With a donation of £10, all of which goes towards the upkeep of the church, the flootlights around its base can be sponsored for an occasion.[33]

St Mary's Church is also responsible for the running of the nextdoor charity shop "The Mustard Seed".[9]

Welton War Memorial[edit]

The war memorial outside St Mary's Church in Welton.
Col Herbert Gordon unveiling the war memorial on 26 May 1923.

The war memorial in St Mary's churchyard was ceremoniously erected in 1923 to commemorate the men who lost their lives fighting in World War I. It was unveiled by Col Herbert Gordon on 26 May 1923 to a crowd of Weltoners, with prayers by the Rev T Naylor, followed by the dedication by the Venerable Archdeacon Blackie, and singing. The memorial was made by A J Tuttell and son of the Monumental Masons in Lincoln, and George William Beeton (1890-1966) was photographed by J Spencer Baldry of Lincoln as a model for masons to use in the making of Welton's war memorial. Memorials using the same reference have since been erected in various villages in Lincolnshire, including Haxey and Metheringham, as well as possibly Soham in Suffolk nearby his hometown,[34] and was also notably used for the memorial that was damaged by the IRA in Enniskillen in 1987.[26][35][36]

It is composed of Portland stone encased in Carrara marble[37] with leaded lettering,[38] and became Grade II listed on 21 June 1985, alongside other local monuments.[31][35]

The inscriptions read:

To the Honour of God and in Grateful Remembrance of Those Who Gave Their Lives for Us in the Great War 1914-1918


Greater Love Hath No Man Than This, That a Man Lay Down His Life for His Friends


A number of names are not shown on the memorial and can only be seen on the smaller brass plaque within St Mary's Church, such as those who were wounded or taken prisoner. The plaque was placed there to commemorate all from the parish who fought in the wars by Alfred Hunt, former vicar of Welton. The names only seen on the plague originally included the three men who died during World War II, although they were later added to the base of the pedestal.[39]

The name of George Grantham, who was killed in August 1918, shortly before the memorial was built, was added onto the physical memorial in around 2005, though to a separate piece of stone at the base of the pedestal, between the encompassing flowers.[10][39] Harry Cottingham's name is shown on the smaller brass memorial, but only otherwise on the War Memorial in neighbouring Dunholme.[39] Notably, out of all the names on the memorial, there is one known error, as the name of Hermann Reed is incorrectly engraved as 'Herman Read'.[26]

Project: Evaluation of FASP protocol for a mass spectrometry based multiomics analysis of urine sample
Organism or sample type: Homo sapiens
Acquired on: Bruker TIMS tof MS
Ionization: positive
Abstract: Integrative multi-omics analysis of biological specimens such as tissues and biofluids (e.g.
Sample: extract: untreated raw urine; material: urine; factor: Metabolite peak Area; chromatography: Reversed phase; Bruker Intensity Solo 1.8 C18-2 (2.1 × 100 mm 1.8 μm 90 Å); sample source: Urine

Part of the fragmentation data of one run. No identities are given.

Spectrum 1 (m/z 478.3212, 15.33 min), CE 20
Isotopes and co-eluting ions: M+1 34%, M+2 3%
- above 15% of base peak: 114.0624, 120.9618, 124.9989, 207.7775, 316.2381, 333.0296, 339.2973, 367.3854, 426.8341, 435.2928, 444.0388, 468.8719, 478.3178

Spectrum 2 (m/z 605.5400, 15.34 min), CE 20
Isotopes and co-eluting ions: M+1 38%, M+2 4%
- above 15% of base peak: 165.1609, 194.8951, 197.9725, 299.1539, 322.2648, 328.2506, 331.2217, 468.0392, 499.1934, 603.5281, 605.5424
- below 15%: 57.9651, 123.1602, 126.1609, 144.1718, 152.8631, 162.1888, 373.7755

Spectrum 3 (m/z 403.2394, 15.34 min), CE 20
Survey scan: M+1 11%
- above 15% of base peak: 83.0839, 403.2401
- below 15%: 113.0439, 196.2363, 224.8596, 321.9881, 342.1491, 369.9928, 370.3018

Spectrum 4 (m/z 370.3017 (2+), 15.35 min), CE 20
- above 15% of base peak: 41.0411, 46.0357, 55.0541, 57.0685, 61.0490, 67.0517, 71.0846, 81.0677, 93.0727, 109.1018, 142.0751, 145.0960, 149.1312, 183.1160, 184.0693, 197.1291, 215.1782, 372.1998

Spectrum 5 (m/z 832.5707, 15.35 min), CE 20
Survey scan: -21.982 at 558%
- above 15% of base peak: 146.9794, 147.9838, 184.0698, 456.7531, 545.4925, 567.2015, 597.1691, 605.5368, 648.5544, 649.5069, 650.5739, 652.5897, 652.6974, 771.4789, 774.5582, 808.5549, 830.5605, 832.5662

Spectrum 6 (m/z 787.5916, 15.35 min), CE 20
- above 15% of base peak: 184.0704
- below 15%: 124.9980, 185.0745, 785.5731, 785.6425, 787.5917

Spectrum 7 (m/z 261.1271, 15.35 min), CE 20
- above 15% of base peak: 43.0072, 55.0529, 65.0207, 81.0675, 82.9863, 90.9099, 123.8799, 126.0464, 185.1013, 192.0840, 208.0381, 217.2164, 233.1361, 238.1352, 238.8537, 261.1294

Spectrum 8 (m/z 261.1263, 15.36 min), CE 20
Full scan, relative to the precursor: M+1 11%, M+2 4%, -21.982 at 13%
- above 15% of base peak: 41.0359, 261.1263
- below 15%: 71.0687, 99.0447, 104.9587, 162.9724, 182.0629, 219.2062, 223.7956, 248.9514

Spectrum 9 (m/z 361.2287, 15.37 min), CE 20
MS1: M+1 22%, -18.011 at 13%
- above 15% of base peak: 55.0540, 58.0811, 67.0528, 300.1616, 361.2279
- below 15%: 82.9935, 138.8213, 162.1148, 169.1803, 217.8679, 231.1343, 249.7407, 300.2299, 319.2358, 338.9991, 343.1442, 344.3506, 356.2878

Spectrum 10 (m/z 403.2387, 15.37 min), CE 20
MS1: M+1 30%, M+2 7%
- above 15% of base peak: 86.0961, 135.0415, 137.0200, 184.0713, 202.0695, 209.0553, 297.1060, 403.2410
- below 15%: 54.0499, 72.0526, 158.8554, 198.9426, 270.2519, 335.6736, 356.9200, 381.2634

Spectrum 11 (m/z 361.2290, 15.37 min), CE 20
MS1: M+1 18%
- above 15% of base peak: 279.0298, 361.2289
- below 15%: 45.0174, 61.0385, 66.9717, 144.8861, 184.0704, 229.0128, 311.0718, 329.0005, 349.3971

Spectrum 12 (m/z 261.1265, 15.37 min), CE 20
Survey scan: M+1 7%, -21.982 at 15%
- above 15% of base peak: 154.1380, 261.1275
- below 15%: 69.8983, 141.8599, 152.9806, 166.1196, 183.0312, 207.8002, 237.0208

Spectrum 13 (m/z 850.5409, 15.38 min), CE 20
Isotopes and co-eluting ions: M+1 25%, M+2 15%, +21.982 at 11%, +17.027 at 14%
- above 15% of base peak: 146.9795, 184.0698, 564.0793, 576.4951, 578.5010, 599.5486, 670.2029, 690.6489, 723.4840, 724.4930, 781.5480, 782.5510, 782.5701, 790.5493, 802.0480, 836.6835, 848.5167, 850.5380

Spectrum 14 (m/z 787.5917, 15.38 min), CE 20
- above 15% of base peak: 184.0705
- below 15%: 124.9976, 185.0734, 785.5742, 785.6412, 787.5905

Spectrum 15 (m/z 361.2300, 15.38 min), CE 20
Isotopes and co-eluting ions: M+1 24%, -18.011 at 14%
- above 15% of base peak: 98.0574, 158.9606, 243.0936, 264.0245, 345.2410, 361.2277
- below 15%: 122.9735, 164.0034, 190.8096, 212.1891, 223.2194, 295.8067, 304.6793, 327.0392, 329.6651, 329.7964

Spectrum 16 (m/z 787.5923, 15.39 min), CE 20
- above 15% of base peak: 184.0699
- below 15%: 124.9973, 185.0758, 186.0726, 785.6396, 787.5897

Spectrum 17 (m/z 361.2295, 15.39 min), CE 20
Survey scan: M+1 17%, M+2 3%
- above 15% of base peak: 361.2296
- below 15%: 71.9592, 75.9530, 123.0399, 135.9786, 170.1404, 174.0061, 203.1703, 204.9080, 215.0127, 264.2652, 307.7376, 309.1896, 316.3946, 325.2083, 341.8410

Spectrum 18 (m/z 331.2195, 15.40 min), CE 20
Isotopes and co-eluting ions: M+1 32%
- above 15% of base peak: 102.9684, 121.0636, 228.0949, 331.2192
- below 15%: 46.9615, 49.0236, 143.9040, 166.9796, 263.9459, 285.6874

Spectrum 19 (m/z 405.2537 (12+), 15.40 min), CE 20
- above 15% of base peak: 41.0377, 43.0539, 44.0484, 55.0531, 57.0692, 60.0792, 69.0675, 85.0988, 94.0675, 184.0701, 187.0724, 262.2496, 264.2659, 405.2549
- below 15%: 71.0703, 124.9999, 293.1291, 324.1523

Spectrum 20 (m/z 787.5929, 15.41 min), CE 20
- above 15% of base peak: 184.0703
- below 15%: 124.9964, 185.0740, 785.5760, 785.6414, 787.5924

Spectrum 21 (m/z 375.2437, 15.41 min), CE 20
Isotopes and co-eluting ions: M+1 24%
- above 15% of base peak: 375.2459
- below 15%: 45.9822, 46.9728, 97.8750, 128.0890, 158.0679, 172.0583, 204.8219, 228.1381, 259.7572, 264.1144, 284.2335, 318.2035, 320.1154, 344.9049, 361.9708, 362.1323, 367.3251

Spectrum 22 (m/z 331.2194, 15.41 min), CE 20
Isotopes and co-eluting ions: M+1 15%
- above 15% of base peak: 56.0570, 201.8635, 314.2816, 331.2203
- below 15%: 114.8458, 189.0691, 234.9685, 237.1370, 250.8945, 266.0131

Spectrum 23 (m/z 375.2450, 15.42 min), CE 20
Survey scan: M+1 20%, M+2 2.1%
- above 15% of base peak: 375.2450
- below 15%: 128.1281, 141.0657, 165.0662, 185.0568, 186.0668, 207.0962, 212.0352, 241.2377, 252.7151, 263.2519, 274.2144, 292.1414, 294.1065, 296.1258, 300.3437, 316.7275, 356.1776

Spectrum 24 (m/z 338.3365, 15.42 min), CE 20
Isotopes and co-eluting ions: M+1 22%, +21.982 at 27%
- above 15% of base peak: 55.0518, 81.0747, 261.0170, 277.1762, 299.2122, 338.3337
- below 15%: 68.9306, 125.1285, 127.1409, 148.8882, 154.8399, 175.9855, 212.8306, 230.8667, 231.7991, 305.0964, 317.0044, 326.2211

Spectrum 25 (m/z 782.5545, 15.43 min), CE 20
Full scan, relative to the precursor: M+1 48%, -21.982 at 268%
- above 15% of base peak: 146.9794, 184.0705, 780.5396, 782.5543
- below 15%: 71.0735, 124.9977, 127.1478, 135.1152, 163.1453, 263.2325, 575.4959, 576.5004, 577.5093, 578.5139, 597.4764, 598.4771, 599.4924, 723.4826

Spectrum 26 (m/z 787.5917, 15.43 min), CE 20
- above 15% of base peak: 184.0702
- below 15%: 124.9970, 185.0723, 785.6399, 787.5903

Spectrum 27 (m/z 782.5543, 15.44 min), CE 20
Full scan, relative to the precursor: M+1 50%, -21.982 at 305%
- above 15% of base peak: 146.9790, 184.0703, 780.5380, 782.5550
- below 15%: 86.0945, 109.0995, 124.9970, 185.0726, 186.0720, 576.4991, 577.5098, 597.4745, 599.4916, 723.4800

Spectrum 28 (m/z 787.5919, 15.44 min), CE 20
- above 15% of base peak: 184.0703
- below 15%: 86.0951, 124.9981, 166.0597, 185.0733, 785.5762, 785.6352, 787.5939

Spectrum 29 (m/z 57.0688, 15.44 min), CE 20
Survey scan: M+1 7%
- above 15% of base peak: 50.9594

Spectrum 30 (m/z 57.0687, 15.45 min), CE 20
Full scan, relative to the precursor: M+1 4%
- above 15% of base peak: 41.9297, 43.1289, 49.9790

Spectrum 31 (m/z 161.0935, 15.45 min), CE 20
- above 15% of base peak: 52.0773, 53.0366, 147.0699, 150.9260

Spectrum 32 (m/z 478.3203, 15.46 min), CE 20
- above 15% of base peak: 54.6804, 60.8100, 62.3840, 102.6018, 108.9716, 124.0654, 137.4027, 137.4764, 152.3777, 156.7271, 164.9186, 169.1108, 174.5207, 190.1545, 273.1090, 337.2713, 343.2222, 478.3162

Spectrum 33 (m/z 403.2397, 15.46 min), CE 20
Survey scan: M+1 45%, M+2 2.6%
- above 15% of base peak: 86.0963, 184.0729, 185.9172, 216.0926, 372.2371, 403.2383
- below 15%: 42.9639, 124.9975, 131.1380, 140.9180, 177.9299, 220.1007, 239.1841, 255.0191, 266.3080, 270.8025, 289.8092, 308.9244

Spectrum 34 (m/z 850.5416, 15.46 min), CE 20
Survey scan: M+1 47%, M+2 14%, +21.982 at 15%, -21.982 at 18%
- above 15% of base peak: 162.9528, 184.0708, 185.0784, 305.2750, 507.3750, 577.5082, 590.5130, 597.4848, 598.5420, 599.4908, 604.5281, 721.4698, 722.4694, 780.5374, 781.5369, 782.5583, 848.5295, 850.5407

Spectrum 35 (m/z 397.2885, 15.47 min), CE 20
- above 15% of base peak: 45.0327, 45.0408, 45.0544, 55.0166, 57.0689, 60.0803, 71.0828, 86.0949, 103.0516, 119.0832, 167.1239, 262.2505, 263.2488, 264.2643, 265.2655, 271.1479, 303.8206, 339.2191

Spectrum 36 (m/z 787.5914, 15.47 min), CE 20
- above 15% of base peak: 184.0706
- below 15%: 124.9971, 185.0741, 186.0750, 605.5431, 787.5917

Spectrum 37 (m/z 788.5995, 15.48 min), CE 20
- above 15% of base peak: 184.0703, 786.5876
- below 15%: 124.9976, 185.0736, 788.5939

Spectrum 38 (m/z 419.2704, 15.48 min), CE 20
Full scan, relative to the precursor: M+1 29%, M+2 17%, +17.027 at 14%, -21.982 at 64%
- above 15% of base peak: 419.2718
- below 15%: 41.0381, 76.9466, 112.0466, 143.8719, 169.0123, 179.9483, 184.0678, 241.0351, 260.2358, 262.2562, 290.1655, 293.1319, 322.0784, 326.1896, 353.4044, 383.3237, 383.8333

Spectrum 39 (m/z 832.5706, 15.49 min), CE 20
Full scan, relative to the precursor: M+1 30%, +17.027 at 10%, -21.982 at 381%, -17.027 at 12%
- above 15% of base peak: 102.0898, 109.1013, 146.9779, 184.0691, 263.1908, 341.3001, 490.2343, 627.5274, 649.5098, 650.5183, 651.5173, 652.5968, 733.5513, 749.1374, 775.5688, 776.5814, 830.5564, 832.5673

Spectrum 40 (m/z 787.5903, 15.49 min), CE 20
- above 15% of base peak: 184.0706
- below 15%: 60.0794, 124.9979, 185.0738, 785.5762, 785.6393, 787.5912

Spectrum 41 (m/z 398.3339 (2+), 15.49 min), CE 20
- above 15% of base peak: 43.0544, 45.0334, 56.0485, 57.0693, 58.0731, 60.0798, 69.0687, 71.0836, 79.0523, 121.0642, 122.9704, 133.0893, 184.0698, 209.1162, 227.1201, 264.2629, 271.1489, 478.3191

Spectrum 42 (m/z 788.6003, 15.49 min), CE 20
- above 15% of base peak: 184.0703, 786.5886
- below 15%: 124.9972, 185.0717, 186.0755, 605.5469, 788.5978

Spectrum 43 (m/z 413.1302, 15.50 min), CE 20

Photos from the original set of sixteen by J Spencer Baldry of George Beeton from the Lincolnshire Regiment as a model for the making of Welton's war memorial.

The first meeting to establish a committee for the organisation of a memorial was held on 28 February 1919, followed by a second meeting on 11 March. There was a large attendance of parishioners and James Lillie was appointed chairman of the meeting. It was initially decided to have a memorial hall, but the committee did not proceed with the idea. On 24 August 1922, authorisation was granted for the erection of the present memorial – a soldier of the Lincolnshire Regiment, in full battle dress, with reversed arms. The faculty also granted post permission for the RAF memorial window inside St Mary's Church, Welton. In order to be more easily accessible, a portion of the wall around the churchyard was removed and replaced by iron gates leading up to a series of stone steps. It was said in 1923 that the memorial had cost about £200, of which £65 was still outstanding by the start of June. The scheme was carried into effect by the committee, then with Mr W Lyon as their secretary.[26]

The former flag mast from RAF Scampton was erected beside the war memorial in 1997.[40]

Due to a lack of any known surviving documentation referencing the party responsible for the maintenance of the war memorial, the parish council (as it is empowered to do by the War Memorials (Local Authorities' Powers) Act 1923 - s 1 & 3), formally accepted responsibility for it at a meeting on 19 May 1997. The memorial is now insured for public liability by the parish council.[26]

As part of the 2020s Bishop's Green development in the north of the town, many new streets used names from the memorial, such as Hodson, Twell, or Reed, using the corrected spelling.[3]

Northern Green[edit]